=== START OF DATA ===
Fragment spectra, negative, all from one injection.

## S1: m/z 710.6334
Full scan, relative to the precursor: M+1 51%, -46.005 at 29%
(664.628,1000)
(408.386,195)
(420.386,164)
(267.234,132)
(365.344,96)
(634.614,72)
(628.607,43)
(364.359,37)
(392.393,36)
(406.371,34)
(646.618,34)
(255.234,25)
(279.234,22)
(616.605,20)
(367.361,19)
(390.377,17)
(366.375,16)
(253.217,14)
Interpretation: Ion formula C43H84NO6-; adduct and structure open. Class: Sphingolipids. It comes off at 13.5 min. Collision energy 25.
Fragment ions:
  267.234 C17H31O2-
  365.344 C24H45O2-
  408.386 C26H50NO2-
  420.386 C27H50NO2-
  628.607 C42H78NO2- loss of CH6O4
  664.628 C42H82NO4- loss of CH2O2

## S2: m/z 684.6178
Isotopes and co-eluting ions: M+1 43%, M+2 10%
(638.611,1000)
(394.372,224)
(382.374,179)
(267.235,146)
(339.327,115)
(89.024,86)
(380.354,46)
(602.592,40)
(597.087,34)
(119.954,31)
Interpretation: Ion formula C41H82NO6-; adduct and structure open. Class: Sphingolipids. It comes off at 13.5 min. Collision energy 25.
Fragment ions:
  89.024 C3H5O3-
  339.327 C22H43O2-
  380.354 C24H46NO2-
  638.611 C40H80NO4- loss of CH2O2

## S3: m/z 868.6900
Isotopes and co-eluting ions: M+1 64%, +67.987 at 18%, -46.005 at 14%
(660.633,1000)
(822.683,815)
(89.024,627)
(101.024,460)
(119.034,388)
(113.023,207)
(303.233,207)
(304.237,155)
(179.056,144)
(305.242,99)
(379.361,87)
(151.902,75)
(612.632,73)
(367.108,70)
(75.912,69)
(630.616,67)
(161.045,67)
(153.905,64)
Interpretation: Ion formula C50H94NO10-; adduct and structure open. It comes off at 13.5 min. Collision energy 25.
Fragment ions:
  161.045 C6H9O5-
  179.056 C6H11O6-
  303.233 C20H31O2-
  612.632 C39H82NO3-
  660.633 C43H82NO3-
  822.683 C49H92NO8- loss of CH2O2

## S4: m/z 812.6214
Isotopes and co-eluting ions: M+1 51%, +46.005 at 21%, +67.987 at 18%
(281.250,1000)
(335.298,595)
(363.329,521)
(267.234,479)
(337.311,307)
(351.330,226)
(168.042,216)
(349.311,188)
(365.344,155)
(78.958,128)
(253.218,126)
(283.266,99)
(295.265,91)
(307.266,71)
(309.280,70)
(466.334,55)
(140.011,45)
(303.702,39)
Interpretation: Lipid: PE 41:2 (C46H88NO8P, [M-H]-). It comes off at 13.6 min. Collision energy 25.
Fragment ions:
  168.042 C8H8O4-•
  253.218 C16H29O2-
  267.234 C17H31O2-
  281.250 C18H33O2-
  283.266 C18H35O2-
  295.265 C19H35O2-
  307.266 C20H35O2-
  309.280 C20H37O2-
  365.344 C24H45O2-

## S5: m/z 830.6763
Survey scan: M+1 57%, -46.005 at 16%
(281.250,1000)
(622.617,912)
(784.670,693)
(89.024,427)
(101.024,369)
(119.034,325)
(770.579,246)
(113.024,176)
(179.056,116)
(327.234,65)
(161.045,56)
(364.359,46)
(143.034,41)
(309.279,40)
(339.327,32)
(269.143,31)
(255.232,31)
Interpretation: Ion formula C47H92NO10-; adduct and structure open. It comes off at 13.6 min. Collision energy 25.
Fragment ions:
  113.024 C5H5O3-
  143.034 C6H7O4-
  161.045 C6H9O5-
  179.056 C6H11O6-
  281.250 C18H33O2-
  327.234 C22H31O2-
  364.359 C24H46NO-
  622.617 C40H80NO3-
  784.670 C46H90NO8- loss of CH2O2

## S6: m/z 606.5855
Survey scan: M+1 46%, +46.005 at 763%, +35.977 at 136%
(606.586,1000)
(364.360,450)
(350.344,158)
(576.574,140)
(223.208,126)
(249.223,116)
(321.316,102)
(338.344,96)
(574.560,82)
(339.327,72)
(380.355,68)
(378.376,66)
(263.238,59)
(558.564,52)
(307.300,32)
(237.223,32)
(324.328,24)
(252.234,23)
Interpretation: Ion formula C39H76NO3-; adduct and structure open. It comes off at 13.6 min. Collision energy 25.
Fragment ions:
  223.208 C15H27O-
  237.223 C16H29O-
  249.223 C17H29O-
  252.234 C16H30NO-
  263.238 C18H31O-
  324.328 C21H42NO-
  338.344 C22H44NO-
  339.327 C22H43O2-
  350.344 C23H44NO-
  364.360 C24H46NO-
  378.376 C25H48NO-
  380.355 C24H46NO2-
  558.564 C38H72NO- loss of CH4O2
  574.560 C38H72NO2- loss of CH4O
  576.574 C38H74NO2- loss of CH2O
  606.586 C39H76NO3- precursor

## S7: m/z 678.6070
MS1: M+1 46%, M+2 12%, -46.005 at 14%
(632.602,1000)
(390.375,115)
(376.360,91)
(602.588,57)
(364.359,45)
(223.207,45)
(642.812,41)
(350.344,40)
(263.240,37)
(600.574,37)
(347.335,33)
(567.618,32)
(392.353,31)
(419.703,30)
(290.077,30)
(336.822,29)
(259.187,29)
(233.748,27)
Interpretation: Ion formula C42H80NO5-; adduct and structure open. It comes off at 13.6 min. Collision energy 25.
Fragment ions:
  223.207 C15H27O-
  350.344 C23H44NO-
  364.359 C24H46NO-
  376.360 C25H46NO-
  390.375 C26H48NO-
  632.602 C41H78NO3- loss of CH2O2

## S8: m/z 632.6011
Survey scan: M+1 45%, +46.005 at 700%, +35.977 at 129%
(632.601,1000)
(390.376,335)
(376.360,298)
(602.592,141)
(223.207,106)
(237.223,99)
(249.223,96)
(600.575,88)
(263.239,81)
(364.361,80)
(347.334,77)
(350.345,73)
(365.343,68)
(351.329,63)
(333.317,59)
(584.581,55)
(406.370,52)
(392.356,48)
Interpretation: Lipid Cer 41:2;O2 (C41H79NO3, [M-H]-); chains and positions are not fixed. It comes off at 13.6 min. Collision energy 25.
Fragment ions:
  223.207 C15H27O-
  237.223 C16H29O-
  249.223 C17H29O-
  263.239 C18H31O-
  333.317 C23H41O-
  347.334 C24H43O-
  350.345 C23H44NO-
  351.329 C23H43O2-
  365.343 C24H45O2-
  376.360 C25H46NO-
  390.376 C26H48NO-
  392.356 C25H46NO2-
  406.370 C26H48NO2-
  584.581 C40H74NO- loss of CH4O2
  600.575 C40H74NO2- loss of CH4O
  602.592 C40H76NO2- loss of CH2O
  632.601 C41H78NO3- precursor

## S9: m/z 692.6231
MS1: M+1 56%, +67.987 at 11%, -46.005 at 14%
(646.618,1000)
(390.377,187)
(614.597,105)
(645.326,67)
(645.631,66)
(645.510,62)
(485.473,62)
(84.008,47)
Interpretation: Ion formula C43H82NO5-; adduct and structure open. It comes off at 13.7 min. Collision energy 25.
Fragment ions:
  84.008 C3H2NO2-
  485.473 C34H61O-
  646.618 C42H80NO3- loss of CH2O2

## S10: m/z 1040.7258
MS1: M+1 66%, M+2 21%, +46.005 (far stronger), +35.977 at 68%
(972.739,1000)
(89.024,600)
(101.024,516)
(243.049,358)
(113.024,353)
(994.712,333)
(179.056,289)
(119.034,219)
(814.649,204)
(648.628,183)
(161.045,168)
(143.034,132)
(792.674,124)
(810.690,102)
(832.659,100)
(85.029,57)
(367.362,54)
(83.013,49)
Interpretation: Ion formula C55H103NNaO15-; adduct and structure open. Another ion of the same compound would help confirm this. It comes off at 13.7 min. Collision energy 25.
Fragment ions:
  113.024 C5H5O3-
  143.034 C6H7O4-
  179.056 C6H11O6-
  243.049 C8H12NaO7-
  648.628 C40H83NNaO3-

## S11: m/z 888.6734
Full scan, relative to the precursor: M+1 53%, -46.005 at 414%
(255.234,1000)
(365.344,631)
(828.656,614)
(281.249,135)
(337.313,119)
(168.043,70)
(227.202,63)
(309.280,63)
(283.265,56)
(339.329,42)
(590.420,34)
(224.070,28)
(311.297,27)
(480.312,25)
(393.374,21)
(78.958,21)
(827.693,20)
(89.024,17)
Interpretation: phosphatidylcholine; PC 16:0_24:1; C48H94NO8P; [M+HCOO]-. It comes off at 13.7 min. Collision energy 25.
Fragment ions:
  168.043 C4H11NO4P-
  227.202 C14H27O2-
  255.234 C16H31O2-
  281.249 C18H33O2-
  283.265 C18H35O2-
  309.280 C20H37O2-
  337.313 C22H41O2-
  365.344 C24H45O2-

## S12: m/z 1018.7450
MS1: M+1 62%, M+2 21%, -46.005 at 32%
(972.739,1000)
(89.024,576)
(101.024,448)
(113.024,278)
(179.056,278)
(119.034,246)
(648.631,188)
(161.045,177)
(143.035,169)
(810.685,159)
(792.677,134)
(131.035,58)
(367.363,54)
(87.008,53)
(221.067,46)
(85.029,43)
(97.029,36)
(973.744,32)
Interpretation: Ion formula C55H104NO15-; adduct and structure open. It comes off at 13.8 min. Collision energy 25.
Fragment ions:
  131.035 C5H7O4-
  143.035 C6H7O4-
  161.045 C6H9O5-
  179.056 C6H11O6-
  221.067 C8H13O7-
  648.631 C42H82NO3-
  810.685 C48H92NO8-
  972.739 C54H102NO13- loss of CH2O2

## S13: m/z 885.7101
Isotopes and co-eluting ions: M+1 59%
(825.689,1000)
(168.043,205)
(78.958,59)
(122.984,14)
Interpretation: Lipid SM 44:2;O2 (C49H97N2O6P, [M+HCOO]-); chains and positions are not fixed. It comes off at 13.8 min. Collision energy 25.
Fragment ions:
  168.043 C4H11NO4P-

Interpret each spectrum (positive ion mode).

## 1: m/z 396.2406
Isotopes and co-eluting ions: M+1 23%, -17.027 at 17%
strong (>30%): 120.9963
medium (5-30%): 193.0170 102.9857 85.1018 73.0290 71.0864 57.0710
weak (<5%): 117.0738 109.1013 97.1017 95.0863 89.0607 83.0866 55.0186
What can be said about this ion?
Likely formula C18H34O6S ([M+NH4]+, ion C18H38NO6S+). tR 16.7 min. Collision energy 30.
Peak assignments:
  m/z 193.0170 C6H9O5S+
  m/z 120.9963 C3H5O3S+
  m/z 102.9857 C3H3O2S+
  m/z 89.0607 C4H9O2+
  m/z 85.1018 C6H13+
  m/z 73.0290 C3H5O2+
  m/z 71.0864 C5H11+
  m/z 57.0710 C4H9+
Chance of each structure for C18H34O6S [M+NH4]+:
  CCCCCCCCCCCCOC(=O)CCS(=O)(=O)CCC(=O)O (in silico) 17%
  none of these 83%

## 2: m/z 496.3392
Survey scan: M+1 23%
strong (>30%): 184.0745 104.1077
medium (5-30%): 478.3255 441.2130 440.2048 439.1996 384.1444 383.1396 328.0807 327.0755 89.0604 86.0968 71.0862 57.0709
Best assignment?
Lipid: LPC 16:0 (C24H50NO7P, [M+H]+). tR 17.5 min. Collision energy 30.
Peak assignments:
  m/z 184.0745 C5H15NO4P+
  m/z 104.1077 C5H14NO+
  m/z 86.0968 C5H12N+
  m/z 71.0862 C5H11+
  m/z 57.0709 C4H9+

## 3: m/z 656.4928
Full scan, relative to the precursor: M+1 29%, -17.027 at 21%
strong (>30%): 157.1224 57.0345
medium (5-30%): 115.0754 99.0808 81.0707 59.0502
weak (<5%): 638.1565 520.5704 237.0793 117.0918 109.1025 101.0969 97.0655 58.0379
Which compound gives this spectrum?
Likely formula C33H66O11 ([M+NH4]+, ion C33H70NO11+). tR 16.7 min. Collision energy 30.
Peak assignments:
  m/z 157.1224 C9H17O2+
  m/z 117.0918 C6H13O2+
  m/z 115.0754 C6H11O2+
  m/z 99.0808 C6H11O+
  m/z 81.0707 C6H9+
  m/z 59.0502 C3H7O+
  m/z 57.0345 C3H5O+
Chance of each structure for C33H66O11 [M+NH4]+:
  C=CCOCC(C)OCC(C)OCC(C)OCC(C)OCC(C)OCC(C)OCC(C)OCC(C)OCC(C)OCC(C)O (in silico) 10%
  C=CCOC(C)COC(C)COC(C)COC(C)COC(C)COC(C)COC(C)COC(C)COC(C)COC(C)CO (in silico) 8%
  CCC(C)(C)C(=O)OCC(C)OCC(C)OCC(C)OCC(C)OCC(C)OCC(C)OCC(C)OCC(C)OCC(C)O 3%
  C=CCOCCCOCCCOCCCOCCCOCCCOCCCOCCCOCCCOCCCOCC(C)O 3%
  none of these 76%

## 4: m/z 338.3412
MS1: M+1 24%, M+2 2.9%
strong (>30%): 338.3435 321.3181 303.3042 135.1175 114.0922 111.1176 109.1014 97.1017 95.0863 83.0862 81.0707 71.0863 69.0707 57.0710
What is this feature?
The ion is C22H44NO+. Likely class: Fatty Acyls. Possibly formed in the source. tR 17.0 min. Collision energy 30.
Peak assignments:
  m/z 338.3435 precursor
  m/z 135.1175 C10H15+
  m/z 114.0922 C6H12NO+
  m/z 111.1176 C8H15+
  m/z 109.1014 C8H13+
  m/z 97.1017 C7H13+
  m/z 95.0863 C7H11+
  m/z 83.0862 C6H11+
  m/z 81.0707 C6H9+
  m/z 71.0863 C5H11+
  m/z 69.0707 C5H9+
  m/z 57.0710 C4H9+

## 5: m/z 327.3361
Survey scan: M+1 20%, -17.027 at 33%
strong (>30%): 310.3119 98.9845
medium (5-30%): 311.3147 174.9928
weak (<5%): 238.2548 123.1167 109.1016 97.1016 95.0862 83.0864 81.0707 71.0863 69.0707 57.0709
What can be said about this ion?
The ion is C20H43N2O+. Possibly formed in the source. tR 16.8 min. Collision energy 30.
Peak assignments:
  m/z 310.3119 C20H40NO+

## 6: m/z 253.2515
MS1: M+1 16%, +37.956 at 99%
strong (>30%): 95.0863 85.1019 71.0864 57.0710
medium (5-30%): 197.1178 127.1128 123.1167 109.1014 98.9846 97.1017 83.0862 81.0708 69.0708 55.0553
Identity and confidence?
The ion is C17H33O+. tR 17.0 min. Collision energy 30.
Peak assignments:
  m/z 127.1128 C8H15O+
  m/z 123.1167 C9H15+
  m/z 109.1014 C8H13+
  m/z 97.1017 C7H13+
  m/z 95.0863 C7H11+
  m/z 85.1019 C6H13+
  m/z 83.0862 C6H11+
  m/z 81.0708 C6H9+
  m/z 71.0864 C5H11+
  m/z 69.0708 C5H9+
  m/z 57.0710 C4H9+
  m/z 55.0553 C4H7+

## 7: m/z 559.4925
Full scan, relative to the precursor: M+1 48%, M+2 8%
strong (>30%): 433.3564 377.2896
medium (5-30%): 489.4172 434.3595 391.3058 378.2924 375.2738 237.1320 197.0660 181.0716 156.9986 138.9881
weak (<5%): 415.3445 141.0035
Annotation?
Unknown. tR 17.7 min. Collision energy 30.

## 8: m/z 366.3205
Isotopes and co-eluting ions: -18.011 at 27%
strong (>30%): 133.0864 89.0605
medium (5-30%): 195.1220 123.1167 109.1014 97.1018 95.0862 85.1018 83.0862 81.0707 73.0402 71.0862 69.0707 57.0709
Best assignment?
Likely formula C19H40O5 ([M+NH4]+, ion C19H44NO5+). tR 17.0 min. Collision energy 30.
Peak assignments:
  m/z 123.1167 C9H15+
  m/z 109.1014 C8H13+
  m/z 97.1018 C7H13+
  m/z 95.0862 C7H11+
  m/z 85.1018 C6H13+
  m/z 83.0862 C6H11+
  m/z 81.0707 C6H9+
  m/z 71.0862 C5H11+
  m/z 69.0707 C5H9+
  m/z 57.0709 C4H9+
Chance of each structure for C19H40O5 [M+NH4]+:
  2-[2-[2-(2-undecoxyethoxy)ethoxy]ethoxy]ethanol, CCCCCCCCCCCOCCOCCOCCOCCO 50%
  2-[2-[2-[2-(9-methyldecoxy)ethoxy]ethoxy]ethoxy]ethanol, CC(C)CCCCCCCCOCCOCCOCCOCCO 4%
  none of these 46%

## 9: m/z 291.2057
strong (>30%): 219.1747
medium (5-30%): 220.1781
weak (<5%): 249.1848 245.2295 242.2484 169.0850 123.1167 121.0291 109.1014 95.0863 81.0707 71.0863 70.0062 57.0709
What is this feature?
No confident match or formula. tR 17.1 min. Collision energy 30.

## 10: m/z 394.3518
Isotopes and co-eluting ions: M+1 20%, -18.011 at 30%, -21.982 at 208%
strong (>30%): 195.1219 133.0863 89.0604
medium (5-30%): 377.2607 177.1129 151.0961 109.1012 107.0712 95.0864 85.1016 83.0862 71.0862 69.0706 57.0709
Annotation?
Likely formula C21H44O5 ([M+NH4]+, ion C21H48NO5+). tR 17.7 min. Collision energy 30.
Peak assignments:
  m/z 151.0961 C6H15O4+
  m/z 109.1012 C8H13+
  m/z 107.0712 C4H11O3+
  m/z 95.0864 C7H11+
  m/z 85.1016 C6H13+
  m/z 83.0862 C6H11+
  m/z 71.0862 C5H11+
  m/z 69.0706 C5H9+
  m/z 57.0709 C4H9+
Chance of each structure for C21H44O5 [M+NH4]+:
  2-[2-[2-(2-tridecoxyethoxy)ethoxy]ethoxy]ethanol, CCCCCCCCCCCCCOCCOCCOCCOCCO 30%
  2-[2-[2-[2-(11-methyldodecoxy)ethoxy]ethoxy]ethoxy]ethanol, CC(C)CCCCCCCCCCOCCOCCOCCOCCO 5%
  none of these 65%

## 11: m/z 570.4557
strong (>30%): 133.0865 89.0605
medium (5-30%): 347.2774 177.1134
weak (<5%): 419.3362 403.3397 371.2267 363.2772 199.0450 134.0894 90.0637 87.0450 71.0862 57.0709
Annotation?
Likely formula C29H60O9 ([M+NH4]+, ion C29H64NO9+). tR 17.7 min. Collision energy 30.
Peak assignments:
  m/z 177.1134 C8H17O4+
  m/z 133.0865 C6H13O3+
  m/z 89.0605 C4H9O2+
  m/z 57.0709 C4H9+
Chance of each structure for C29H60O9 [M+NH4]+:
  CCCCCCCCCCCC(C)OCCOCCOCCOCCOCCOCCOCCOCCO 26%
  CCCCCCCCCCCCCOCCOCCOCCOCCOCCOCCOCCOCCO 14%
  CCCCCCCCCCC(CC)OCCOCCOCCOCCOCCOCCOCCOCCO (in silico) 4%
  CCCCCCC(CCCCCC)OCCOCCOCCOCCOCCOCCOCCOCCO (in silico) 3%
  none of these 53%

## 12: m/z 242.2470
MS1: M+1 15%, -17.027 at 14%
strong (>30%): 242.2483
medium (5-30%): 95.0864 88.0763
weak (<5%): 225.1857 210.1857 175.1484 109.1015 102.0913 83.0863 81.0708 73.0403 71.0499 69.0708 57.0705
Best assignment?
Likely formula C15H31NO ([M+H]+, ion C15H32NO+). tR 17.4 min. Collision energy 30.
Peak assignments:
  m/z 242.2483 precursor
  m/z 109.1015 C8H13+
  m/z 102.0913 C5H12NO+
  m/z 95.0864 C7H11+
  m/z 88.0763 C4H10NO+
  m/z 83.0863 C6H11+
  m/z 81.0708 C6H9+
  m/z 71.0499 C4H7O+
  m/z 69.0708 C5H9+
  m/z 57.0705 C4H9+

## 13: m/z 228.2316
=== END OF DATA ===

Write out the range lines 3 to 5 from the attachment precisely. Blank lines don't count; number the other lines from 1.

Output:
Full scan, relative to the precursor: M+1 51%, -46.005 at 29%
(664.628,1000)
(408.386,195)